* Decades later, some of the props used in this film - in particular cups, glasses and tableware - turned up in an episode of "Star Trek: The Next Generation" (1987) called "Tapestry".

* Celluloid art created the special effects of the Red Sea parting by pouring 300,000 gallons of water into a tank and then playing the film backward.

* 14,000 extras and 15,000 animals were used in the production of the movie.

* The illusion of the Red Sea parting was achieved by large "dump tanks" that were flooded, then the film was shown in reverse. The two frothing walls of water were created by water dumped constantly into "catch basin areas" then the foaming, churning water was visually manipulated and used sideways for the walls of water.

* Urban legend has it that Anne Baxter's character's name was changed from Nefertiti to Nefertiri because Cecil B. DeMille was afraid people would make "boob" jokes. In reality, DeMille was sticking to history: Rameses II's queen was called Nefretiri. Nefertiti lived about 60 years earlier than the events in The Ten Commandments. Both names mean "Beautiful".

* Father and son both played Moses in this movie, as Fraser Clarke Heston played Moses as an infant.

* There is a longstanding rumor that future Cuban dictator Fidel Castro is an extra in this film, possibly playing a soldier. In her book "My Lucky Stars", Shirley MacLaine recalls asking Castro if he indeed was in the film, and receiving an ambiguous answer.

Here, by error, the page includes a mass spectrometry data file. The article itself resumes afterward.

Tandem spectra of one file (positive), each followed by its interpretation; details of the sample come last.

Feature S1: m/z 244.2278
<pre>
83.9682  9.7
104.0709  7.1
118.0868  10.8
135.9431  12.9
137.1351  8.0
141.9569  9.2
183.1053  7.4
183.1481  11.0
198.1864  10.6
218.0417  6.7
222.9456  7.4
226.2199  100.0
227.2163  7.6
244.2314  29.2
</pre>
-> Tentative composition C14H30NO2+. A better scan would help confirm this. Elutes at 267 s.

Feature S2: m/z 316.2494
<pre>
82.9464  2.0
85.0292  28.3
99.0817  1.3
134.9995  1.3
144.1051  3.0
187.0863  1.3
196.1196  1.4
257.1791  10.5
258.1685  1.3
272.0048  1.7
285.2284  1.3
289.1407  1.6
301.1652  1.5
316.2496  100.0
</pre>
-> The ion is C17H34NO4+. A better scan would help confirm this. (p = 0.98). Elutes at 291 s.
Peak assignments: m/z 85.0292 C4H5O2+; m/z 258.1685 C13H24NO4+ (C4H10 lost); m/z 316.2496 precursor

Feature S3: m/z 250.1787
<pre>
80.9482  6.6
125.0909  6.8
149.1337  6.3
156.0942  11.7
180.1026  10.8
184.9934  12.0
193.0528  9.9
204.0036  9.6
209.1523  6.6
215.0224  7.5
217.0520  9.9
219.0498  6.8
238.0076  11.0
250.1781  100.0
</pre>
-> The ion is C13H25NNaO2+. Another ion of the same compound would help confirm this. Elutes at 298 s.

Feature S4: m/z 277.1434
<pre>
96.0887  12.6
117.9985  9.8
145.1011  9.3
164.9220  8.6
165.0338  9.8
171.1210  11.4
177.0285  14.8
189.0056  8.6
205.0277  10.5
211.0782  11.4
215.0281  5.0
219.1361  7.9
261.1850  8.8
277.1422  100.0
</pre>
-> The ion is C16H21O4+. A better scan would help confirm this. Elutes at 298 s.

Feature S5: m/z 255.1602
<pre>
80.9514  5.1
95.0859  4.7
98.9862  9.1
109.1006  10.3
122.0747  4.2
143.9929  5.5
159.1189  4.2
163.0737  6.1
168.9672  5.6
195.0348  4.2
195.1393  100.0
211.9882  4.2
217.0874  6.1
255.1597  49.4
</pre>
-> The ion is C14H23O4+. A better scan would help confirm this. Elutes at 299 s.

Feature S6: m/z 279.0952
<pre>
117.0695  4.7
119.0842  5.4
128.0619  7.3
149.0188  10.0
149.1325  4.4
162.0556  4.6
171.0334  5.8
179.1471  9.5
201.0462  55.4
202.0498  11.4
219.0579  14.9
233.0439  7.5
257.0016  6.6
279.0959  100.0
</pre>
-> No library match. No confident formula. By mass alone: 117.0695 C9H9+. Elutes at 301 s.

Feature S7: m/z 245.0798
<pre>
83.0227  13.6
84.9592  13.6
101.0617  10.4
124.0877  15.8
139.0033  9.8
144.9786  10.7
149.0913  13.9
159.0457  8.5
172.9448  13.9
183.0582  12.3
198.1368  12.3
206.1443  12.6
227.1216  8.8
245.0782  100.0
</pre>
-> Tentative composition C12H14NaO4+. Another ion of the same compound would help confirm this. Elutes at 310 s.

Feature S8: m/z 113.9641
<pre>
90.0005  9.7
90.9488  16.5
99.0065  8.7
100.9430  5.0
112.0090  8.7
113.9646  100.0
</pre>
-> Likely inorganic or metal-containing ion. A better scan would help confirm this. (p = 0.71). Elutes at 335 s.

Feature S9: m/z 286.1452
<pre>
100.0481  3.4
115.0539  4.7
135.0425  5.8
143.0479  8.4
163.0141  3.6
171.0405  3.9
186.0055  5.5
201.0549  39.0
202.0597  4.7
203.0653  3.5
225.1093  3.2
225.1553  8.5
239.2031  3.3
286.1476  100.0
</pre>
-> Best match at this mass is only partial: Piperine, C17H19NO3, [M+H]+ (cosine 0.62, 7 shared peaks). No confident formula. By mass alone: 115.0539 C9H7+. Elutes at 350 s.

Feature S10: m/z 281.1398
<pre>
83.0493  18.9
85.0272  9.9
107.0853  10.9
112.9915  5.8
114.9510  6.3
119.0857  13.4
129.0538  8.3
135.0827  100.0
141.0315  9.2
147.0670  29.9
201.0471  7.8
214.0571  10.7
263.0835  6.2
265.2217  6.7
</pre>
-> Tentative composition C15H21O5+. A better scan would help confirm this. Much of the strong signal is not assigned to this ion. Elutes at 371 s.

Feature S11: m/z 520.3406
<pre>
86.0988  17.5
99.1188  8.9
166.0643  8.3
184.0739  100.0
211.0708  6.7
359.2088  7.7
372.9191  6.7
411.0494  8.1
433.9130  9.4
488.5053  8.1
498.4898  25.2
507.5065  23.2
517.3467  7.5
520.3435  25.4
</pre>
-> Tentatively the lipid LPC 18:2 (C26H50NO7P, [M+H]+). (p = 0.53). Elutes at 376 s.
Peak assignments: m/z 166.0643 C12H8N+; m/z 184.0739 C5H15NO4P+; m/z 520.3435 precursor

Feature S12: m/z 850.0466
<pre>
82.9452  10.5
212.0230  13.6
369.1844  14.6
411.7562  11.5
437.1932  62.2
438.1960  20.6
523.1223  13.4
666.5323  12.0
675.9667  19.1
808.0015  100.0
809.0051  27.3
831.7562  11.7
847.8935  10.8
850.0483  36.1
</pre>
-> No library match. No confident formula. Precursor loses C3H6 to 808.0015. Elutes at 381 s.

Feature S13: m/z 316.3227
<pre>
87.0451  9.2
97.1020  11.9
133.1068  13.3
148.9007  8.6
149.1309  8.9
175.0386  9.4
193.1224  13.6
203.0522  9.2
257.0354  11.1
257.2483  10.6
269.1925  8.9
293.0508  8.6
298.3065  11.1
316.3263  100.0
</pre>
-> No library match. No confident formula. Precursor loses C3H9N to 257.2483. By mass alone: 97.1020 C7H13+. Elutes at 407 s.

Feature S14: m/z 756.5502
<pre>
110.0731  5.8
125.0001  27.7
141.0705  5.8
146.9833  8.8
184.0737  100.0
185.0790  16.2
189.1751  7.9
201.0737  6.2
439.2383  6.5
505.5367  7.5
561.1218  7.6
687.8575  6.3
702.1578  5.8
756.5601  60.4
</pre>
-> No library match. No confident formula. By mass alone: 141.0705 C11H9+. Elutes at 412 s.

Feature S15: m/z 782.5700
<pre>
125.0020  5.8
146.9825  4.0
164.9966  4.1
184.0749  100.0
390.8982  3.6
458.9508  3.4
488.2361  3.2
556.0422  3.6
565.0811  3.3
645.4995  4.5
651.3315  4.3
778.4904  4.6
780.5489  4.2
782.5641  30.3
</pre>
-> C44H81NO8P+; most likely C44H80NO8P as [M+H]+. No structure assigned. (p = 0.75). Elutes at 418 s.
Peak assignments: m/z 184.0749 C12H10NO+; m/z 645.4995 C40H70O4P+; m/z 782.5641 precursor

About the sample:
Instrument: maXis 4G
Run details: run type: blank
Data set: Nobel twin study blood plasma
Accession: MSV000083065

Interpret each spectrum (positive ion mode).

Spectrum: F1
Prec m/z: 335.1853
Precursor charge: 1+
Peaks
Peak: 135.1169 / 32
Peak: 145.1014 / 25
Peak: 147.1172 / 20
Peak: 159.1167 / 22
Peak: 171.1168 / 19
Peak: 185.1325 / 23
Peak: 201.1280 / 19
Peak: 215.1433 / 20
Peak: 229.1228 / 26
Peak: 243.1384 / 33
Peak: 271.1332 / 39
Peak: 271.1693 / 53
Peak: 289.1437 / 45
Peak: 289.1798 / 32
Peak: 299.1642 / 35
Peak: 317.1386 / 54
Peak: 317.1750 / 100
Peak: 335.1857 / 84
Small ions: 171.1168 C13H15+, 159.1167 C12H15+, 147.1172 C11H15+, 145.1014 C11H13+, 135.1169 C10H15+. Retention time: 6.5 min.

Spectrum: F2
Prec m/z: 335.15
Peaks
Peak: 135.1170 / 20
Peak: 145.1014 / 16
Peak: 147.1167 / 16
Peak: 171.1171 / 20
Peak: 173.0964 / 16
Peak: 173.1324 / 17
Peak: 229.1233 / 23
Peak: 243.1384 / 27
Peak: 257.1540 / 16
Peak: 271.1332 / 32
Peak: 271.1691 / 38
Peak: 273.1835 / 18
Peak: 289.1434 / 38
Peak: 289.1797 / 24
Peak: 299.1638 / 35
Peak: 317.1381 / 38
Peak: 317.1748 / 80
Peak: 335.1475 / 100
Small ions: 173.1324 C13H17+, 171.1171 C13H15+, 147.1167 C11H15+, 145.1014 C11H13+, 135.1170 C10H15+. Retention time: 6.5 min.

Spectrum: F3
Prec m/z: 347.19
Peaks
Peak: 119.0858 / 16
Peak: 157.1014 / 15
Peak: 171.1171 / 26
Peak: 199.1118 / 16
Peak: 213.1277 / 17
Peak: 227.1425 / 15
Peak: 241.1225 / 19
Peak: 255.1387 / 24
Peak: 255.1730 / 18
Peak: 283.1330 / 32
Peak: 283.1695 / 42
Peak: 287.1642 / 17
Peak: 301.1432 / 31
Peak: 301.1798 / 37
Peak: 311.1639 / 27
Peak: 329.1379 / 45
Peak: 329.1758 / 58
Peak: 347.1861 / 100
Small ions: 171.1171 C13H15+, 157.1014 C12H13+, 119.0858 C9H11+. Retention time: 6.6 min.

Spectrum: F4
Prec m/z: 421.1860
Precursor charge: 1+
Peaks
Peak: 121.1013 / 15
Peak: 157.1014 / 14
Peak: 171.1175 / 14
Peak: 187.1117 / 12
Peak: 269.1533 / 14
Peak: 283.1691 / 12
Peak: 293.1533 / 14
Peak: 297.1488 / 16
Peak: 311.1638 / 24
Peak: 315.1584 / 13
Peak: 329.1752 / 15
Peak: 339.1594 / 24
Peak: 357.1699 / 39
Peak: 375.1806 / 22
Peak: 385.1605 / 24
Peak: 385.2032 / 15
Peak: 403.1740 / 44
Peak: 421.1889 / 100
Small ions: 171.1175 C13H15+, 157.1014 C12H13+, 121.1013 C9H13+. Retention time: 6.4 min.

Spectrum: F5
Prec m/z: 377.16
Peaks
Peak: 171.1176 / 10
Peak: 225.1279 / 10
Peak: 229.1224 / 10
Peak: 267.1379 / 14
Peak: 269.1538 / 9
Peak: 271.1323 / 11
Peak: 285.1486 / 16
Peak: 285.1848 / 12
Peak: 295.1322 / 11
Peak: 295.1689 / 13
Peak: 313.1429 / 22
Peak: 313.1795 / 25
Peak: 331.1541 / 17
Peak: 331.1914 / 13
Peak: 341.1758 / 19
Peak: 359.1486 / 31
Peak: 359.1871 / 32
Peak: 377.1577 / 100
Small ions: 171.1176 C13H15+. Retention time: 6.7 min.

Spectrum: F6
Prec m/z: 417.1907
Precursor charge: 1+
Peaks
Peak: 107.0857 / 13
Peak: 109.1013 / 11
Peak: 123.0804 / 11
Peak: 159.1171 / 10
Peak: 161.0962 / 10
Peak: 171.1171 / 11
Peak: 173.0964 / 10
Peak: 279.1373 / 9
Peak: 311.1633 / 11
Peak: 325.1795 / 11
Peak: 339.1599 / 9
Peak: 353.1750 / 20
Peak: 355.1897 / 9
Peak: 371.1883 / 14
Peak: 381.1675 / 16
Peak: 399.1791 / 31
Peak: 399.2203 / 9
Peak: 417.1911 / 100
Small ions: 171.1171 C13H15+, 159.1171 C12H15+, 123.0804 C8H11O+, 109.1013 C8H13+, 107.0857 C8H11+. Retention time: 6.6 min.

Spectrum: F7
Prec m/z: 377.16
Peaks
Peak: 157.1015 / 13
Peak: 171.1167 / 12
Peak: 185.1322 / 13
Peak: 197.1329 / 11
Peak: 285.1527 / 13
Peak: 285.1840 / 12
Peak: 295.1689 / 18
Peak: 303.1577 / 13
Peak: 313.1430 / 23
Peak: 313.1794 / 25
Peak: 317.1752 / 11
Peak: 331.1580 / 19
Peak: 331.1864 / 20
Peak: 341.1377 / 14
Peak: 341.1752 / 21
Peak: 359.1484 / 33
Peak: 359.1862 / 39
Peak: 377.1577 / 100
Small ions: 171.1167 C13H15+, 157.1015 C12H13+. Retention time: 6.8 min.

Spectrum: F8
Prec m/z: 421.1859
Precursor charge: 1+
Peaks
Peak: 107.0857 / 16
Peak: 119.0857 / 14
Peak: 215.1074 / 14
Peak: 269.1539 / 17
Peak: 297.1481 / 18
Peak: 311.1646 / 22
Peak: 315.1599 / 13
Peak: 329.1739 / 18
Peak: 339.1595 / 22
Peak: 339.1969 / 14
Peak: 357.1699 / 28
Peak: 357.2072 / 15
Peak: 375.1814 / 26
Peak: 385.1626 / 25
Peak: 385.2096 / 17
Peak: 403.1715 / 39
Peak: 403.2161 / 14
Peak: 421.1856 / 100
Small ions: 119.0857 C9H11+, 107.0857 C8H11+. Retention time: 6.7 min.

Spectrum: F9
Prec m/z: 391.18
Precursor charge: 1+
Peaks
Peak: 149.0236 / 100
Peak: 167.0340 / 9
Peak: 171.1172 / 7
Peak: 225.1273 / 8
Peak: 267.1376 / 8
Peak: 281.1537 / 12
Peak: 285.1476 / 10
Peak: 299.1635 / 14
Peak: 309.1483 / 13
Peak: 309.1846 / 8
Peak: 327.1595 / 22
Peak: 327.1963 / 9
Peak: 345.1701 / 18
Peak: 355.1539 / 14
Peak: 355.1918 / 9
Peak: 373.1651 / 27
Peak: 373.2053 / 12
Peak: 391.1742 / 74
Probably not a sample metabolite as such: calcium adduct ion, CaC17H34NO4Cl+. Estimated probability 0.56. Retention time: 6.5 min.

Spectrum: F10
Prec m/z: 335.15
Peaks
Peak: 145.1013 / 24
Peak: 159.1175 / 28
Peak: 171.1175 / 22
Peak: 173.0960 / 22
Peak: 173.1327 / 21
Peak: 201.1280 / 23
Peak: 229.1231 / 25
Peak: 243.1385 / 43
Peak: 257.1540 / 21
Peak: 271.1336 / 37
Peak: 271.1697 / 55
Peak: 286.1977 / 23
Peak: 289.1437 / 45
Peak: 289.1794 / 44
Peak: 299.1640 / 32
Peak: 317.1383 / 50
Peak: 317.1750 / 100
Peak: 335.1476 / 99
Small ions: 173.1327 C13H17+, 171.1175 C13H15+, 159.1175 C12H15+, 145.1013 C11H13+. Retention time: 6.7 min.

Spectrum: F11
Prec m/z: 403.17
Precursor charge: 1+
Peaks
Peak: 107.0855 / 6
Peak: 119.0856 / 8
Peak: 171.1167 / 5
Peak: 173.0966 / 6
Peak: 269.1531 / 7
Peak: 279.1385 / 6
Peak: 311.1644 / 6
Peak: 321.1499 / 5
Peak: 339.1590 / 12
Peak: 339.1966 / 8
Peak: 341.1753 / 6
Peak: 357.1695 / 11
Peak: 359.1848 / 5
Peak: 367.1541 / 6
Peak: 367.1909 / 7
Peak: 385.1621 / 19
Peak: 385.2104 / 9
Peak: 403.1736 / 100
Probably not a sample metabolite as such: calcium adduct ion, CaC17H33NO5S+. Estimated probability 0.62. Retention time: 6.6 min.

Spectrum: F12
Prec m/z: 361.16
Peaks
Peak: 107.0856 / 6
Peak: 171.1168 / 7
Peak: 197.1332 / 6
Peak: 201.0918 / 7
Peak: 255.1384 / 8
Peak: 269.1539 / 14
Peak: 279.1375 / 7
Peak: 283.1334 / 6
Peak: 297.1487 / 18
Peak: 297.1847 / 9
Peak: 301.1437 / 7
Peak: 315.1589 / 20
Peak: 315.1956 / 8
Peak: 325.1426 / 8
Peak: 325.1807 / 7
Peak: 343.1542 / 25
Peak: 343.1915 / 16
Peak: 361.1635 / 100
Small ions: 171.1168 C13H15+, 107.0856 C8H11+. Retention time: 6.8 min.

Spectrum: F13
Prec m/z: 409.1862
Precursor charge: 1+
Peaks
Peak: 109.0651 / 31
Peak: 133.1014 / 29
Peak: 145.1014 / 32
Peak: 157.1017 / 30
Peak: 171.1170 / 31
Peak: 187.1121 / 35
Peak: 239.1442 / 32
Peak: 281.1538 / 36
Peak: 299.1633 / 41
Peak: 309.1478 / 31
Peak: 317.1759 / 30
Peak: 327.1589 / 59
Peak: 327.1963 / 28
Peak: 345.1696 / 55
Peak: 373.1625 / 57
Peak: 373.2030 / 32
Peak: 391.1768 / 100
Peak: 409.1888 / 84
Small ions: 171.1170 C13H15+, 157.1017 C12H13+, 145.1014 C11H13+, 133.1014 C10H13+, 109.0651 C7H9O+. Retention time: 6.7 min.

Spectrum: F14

* The special effects work was so extensive that it was not completed by the final edit. The released version contains fringing during some blue screen shots which the crew did not have time to correct.

* When asking the Egyptian authorities for permission to film there, Cecil B. DeMille was pleasantly surprised to find out they were fans of his film The Crusades (1935). "You treated us so well, you may do anything here you want," they told him.

* Produced at a then-staggering cost of $13 million, the film went on to become Paramount's biggest-grossing movie to that time. For years it ranked second only to Gone with the Wind (1939) as the most successful film in Hollywood history.

* Although uncredited, former Mr. America Mike Sill was one of the persons helping to carry the Idol of the Golden Calf

* The last line of the film "Proclaim liberty throughout all the land, unto all the inhabitants thereof" was taken from Leviticus 25:10 of The Bible. It is also printed on the Liberty Bell.

* Feature film debut of Robert Vaughn.